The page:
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Developing adaptation strategies for forest management under uncertain future climate Open Access


Other title
bioclimate envelope models
assisted migration
western canada
climate change
trembling aspen
forest management
adaptation strategies
Type of item
Degree grantor
University of Alberta
Author or creator
Mbogga, Michael Ssekaayi
Supervisor and department
Yeh, Francis (Renewable Resources)
Hamann, Andreas (Renewable Resources)
Examining committee member and department
Siddique, Tariq (Renewable Resources)
Bayne, Erin (Biological Sciences)
Erbilgin, Nadir (Renewable Resources)
Hacke, Uwe (Renewable Resources)
Shen, Samuel (Mathematics and Statistics, San Diego State University)
Department of Renewable Resources

Date accepted
Graduation date
Doctor of Philosophy
Degree level
Bioclimate envelope models are widely used to project potential species habitat under changing climate. Conceptually, these models are also well suited to match natural resource management practices to new climatic realities, for example by guiding species choice in reforestation programs. Nevertheless, uncertainty due to a variety of causes has so far limited the practical application of bioclimate envelope models. The goal of this thesis is to examine sources of uncertainty, to reduce uncertainty if possible, and to develop methodology to systematically deal with the remaining variability in model projections. Secondly, this thesis develops practical climate change adaptation strategies for the forestry sector in western Canada. This requires answering what species should be used for reforestation for a particular site, and subsequently selecting planting stock of the species that is best adapted to current and anticipated environments. Using a novel approach to partition variance in results from multiple model runs, climate data were identified as arguably the most important source of uncertainty. Variation was primarily caused by different general circulation models, followed by different emission scenarios. Also, the method used to interpolate current weather station data was an important contributor to uncertainty at specific locations. Other sources of uncertainty were the choice of predictor variables and different bioclimate envelope modeling methods, which primarily contributed to uncertainty through interaction effects. For example, different modeling methods provided similar habitat projections for western Canada on average, but under certain climate change scenarios their results differed markedly. Given the large uncertainties in model projections, it is important to remember that ultimately, climate change adaptation has to be guided by climate trends that actually materialize. A considerable portion of this thesis therefore analyzes climate trends in western Canada over the past century. In a case study for aspen, it is shown that the combined information from multiple bioclimate envelope model runs, climate trends that have already materialized, and observed climate change impacts can make a strong case for implementing adaptation strategies in central Alberta. Amendments to aspen reforestation practices are proposed, avoiding the use of the species in areas where it is likely to lose habitat in the future, and recommending movement of planting stock so that it is reasonably well adapted under a range of future climate scenarios.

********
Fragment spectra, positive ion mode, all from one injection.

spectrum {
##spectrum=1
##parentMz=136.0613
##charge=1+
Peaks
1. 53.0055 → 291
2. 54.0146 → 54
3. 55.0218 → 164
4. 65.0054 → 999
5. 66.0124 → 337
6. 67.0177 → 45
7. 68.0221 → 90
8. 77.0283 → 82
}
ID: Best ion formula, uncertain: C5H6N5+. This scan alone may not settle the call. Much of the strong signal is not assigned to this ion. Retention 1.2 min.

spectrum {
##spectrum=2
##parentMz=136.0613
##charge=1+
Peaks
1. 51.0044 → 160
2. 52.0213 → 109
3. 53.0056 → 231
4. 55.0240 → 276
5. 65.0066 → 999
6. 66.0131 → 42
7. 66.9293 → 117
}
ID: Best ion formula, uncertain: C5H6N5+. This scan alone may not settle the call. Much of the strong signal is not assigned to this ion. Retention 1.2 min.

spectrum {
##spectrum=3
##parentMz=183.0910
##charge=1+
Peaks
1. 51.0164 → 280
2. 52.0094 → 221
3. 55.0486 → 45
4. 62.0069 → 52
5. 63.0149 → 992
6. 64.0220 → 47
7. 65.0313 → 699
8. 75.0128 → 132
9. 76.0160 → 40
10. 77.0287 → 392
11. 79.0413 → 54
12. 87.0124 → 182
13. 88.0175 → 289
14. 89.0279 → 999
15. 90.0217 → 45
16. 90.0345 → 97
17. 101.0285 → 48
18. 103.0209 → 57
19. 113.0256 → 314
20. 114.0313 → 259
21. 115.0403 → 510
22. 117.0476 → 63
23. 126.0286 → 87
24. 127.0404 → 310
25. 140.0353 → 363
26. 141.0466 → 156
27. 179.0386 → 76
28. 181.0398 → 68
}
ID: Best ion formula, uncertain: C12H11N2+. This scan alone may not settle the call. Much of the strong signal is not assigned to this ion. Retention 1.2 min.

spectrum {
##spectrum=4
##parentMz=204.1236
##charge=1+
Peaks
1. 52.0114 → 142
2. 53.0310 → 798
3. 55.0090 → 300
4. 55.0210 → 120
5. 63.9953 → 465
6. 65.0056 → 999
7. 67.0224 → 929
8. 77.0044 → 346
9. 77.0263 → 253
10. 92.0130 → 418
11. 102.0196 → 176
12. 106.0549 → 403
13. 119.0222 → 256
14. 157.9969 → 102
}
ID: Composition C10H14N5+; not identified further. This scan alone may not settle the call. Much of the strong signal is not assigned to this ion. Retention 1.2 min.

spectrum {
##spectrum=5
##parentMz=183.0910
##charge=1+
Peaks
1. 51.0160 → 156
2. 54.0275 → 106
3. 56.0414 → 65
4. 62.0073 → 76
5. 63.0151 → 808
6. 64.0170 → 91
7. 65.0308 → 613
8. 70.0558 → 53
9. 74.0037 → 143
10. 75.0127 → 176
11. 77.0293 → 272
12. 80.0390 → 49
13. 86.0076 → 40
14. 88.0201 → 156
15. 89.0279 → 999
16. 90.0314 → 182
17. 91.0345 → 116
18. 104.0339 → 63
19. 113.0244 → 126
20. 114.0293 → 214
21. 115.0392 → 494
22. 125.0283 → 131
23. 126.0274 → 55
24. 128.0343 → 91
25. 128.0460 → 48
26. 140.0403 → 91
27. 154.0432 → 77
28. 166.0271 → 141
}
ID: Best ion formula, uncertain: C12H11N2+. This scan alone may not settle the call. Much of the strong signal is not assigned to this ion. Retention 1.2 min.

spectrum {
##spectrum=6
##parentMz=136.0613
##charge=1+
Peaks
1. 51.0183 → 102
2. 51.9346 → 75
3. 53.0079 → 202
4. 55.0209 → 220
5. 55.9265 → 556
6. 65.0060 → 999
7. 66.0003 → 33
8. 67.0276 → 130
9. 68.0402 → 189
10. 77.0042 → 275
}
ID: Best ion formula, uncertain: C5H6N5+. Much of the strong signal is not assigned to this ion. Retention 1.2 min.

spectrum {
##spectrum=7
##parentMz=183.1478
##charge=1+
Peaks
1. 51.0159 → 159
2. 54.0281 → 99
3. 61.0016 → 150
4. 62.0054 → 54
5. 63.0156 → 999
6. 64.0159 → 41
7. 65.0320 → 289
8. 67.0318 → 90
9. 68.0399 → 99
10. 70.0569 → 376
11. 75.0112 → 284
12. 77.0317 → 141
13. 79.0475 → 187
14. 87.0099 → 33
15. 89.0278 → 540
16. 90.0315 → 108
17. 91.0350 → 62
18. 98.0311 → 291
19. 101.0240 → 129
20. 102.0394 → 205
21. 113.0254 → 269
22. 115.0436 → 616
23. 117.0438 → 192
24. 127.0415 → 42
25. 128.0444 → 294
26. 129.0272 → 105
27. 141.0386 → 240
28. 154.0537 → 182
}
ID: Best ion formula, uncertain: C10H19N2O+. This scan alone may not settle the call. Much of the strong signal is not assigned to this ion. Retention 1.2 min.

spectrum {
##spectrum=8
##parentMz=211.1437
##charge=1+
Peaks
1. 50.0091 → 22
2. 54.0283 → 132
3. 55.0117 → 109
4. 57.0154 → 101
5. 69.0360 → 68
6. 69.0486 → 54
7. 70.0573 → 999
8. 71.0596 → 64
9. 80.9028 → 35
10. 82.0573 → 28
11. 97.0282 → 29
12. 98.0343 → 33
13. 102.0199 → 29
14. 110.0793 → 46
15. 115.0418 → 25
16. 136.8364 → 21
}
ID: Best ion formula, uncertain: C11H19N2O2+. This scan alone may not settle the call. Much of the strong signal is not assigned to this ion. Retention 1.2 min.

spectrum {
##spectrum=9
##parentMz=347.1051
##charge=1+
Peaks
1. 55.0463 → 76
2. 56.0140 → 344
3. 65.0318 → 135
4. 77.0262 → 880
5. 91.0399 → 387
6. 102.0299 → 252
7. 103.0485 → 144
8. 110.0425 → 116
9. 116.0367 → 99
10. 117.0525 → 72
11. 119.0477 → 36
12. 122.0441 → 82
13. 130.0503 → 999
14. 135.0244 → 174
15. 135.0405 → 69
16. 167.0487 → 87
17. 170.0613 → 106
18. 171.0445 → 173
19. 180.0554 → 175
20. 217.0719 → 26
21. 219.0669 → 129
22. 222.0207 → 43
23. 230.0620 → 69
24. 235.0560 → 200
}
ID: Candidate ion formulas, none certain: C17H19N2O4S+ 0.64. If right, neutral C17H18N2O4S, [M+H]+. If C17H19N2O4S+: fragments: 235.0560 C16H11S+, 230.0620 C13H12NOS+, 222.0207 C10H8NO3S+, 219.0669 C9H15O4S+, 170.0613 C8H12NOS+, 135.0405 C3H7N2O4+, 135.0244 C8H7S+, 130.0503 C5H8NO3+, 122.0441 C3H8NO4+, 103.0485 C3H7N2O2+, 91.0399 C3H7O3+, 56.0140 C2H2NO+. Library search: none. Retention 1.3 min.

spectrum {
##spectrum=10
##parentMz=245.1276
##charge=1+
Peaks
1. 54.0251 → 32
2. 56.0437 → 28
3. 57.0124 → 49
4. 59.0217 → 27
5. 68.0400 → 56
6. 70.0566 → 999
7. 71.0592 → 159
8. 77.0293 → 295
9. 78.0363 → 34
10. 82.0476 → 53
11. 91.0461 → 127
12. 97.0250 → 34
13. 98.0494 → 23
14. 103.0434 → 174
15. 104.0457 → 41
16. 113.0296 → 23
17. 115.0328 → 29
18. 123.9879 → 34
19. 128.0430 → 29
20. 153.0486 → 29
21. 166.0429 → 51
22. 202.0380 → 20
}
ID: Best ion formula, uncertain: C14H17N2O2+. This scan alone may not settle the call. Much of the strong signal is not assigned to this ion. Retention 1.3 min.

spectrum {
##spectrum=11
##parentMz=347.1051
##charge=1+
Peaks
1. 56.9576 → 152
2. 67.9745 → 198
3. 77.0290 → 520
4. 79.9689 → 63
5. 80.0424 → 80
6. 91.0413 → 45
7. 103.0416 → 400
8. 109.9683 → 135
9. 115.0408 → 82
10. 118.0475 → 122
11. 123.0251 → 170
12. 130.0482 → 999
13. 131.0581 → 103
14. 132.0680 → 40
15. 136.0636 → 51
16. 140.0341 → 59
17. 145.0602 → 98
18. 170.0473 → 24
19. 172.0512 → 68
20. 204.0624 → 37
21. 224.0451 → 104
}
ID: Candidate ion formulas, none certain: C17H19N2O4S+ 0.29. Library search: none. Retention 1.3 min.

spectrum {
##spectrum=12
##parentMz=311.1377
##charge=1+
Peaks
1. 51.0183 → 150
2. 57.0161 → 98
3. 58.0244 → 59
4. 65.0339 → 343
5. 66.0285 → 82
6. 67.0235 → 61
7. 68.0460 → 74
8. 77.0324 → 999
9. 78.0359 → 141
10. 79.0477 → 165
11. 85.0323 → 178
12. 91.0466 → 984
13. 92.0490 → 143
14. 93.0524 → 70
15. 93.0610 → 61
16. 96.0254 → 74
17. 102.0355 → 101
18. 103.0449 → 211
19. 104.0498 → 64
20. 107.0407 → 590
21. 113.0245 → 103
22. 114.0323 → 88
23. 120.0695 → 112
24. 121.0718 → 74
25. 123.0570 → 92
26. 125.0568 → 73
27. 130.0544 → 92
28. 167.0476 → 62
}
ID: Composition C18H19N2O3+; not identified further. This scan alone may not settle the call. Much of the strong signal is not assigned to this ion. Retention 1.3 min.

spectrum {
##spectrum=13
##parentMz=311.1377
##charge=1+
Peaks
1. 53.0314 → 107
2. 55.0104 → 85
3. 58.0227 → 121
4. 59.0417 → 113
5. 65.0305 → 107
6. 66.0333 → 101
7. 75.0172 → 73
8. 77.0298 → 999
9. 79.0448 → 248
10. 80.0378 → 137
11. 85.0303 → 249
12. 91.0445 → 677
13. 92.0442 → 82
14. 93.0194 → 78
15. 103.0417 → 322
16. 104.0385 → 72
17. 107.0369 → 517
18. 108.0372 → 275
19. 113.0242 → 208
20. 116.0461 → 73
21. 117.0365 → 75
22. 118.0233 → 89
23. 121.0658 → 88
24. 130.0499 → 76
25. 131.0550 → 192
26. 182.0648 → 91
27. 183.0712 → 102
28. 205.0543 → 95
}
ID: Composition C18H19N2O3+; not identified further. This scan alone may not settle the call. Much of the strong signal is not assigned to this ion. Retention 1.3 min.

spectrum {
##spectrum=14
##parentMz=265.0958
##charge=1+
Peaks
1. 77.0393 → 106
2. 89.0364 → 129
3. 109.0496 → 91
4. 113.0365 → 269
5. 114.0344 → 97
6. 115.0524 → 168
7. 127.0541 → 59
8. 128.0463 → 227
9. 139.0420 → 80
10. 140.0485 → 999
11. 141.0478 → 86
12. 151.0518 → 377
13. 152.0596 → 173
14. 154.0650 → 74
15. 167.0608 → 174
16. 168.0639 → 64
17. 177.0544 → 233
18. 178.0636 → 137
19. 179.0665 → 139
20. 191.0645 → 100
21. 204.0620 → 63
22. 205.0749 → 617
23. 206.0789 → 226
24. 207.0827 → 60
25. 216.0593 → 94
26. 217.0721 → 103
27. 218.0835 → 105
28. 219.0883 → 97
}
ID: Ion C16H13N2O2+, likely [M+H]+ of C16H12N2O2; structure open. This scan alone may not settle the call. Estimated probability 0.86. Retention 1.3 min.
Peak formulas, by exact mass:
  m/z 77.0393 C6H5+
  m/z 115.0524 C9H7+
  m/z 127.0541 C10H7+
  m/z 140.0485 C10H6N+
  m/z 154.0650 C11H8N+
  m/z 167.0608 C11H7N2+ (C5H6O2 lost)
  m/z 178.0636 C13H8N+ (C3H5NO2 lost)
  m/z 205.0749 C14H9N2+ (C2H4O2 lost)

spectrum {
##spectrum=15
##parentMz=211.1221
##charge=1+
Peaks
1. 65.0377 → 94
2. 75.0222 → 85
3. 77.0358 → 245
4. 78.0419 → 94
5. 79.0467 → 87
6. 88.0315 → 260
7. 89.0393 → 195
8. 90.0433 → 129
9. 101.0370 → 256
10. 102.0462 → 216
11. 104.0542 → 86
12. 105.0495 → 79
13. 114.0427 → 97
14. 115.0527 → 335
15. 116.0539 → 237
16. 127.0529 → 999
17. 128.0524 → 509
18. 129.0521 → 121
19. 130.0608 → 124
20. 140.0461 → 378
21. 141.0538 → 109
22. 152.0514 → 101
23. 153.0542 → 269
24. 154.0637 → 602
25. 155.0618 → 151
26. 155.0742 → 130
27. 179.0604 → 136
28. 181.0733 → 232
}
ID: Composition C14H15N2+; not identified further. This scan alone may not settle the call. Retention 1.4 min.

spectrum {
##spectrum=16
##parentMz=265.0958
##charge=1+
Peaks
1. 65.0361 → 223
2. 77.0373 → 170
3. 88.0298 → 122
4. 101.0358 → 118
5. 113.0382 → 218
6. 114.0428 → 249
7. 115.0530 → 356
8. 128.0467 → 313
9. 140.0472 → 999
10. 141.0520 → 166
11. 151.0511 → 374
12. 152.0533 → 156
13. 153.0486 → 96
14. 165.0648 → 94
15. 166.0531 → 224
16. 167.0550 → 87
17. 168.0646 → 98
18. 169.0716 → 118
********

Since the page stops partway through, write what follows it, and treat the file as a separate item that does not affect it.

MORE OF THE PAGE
License granted by Michael Mbogga ( on 2010-07-28T20:54:27Z (GMT): Permission is hereby granted to the University of Alberta Libraries to reproduce single copies of this thesis and to lend or sell such copies for private, scholarly or scientific research purposes only. Where the thesis is converted to, or otherwise made available in digital form, the University of Alberta will advise potential users of the thesis of the above terms. The author reserves all other publication and other rights in association with the copyright in the thesis, and except as herein provided, neither the thesis nor any substantial portion thereof may be printed or otherwise reproduced in any material form whatsoever without the author's prior written permission.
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